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Daniel Morrison
Fanfare, July 2017

Hayk Melikyan’s playing is spiky, incisive, energetic, clear, and precise. It is also on the percussive side and is stronger on rhythm than on lyricism—more legato is occasionally to be desired in lyrical passages. …The sound of this recording is spacious, well-balanced, and very realistic. Piano tone is well defined, although there is some slight ringing.

Given the limited quantity and small scale of his compositions for the instrument, it would be hard to consider Arutiunian a major contributor to the piano literature, but what he did write is colorful, engaging, and entertaining, and this enjoyable release is recommended. © 2017 Fanfare Read complete review



Rob Barnett
MusicWeb International, January 2017

Strength and imagination are the hallmarks of this disc. The full-impact recording and Melikyan’s total engagement complement this collection. © 2017 MusicWeb International Read complete review



David Denton
David's Review Corner, January 2017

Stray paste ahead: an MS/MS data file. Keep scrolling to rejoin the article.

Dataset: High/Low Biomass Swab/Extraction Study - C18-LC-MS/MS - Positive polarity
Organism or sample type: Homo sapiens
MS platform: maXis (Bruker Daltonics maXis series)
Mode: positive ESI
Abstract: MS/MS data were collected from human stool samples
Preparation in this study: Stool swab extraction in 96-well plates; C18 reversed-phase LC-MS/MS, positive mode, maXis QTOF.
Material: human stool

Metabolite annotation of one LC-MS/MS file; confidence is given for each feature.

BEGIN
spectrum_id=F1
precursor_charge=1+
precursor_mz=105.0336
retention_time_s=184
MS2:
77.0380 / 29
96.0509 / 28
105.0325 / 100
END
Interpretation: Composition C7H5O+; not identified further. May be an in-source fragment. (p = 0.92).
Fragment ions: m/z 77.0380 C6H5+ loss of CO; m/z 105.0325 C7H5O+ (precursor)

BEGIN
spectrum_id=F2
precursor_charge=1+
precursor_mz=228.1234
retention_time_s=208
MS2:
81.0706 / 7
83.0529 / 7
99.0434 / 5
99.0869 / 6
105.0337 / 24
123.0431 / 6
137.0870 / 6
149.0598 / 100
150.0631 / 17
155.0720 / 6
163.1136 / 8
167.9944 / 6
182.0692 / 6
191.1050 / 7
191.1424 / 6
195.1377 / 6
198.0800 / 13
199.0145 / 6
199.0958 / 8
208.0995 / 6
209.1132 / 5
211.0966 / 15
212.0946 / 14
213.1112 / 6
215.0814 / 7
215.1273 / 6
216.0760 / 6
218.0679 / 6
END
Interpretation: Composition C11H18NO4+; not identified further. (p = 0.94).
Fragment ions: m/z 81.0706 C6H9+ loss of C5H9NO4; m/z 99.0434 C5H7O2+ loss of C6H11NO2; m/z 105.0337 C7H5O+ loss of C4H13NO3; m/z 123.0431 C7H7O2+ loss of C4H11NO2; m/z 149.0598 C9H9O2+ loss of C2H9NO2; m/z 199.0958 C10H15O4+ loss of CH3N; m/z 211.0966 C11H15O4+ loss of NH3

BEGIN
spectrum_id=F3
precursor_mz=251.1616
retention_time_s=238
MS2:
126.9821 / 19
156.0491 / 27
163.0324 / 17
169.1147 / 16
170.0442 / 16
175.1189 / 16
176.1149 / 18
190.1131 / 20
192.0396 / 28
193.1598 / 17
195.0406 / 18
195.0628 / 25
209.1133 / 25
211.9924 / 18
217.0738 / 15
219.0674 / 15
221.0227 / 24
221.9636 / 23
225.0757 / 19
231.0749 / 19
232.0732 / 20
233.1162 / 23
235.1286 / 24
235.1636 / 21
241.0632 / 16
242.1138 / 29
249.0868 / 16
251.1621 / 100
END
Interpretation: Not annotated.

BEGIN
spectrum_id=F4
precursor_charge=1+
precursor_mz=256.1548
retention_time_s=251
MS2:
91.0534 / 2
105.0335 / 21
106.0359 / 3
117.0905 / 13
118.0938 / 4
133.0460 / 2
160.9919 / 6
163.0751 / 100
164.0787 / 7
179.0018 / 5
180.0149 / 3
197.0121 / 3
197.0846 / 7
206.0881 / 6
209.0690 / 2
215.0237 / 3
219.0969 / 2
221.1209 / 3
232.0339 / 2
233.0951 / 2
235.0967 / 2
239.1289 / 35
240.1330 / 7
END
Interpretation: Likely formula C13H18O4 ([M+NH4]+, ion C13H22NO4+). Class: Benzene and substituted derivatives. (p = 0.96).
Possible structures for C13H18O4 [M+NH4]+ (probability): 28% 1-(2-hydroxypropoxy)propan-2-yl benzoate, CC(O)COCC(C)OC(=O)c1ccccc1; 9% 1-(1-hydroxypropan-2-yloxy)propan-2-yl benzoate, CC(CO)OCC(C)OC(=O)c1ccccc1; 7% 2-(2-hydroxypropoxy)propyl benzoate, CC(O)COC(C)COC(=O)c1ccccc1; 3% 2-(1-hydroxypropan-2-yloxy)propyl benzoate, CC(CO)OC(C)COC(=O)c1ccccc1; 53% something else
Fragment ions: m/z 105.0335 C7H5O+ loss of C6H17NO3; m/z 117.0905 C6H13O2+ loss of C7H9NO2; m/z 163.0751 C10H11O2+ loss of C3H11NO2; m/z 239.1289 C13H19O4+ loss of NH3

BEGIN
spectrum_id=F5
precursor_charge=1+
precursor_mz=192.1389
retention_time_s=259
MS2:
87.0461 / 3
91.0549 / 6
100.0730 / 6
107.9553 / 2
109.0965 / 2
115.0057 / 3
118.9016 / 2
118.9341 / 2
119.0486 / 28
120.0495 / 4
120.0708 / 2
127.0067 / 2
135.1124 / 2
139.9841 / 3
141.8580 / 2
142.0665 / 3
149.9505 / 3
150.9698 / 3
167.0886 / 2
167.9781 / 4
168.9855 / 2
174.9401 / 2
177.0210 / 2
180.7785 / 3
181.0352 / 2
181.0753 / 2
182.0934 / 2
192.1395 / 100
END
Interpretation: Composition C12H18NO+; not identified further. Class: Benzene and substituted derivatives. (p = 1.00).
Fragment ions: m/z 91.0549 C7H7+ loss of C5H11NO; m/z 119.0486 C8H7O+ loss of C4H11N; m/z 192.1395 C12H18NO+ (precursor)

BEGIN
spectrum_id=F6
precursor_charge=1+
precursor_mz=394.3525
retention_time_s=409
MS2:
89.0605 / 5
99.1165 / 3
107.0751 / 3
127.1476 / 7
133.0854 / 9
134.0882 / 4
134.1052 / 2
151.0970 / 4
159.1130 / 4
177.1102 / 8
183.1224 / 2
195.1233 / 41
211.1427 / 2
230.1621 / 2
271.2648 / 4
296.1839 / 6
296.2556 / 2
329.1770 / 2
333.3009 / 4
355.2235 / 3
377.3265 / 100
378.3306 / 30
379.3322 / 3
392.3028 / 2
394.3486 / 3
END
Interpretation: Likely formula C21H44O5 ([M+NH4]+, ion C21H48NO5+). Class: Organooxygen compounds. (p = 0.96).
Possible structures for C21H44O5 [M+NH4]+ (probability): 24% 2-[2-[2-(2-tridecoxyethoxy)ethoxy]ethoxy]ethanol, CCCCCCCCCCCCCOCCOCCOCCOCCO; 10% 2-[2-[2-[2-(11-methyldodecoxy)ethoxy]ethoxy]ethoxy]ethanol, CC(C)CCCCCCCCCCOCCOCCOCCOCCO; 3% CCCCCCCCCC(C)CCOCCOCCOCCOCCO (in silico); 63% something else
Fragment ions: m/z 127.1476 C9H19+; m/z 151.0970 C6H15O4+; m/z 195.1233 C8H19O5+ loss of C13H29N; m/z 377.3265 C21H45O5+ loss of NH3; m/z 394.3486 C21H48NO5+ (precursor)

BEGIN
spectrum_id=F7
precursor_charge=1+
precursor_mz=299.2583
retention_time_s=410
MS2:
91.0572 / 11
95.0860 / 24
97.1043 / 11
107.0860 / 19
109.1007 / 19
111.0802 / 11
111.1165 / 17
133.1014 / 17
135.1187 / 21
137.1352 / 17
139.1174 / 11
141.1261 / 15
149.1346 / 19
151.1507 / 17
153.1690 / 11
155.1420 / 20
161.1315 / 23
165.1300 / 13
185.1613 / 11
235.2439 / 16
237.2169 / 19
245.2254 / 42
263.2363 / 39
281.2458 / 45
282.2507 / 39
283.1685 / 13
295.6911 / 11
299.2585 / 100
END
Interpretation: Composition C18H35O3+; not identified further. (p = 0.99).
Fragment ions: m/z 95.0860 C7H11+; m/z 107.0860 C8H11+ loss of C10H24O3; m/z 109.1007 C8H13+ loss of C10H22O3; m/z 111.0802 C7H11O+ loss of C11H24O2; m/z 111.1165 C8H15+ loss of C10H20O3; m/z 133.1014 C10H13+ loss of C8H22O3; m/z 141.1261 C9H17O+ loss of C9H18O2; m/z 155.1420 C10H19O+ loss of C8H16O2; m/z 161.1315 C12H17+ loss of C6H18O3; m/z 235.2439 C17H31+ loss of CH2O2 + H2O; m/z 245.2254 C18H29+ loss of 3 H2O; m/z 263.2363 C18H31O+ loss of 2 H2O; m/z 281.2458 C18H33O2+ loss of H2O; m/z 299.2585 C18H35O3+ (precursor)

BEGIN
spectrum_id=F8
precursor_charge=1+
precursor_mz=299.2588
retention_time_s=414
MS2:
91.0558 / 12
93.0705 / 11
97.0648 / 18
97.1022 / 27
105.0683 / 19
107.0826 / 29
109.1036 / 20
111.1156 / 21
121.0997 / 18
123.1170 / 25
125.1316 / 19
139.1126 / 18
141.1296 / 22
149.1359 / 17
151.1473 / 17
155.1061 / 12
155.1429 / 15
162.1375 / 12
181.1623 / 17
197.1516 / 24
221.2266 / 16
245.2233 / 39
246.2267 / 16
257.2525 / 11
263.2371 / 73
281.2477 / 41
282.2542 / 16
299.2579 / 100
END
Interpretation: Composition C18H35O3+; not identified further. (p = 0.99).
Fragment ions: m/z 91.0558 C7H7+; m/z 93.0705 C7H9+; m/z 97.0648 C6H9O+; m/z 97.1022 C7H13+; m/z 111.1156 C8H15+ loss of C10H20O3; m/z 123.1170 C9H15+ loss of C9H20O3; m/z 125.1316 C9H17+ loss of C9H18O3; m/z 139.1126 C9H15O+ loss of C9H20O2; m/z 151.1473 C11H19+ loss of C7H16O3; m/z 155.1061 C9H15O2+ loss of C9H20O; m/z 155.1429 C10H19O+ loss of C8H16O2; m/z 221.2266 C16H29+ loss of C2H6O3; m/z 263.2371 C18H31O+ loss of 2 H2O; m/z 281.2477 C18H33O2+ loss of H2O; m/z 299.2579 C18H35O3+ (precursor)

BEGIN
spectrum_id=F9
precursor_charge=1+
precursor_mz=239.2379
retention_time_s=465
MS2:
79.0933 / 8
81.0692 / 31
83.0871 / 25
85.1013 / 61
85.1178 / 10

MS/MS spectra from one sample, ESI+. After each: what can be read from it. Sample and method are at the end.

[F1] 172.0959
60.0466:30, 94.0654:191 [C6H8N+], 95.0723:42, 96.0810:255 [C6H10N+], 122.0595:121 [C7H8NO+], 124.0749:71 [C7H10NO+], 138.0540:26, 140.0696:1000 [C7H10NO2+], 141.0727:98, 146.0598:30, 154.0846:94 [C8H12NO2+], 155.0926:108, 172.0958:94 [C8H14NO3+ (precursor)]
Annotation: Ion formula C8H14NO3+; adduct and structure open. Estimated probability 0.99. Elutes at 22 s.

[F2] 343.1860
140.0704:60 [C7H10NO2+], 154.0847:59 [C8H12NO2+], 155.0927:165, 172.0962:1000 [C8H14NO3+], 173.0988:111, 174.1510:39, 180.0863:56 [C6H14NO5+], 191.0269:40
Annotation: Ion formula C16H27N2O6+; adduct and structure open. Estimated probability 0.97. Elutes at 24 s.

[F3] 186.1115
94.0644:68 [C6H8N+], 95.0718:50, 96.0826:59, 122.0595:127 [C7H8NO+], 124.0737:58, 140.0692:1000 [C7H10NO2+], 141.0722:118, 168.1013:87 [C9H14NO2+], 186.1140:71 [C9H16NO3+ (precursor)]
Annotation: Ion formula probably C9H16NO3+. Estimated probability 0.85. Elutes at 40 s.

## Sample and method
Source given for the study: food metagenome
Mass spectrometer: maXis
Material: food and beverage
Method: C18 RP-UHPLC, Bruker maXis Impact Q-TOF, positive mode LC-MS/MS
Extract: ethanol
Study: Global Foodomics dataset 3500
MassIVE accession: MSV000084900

I recall in the 1960’s I bought an imported Russian disc of the Armenian composer, Alexander Arutiunian, and wondered why such attractive music was being ignored. I have never encountered him again until the arrival of this highly desirable disc containing his complete piano music. He had been born in Yerevan in 1920 and was to become an infant prodigy pianist before his education took him to Moscow. His return to his homeland found him entering into a long and highly productive life as a composer, the present disc collecting music from throughout his life set out in chronological order from 1935 to 2004. He was known as the writer of outgoing virtuoso scores, but here the works offer little in that category, and are essentially cameos, the Humoresque lasting less than a minute. Many are linked to form a larger work, such a short three-movement Sonatina, which then lasts almost five minutes. When it does offer a challenge it is in the fast and dexterous sections, such as the finale of the three contrasting Preludes, and the final fugue of the Polyphonic Sonata. By now we are in the 1940’s and atonality is creeping into his thought-process, and a growing debt to the influence of Shostakovich becomes ever present. Three Musical Pictures returns graphically to his homeland in 1963; Six abstract Moods take him back to tonality in a resurrection of the days of Debussy and French Impressionism, and after a break from piano composition for many years, the 2004 Album For Children, completed eight years before his death, was intended for young fingers. All are lovingly played by the internationally famous Armenian pianist, Hayk Melikyan, the piano sound rather brittle in the upper octaves. © 2017 David’s Review Corner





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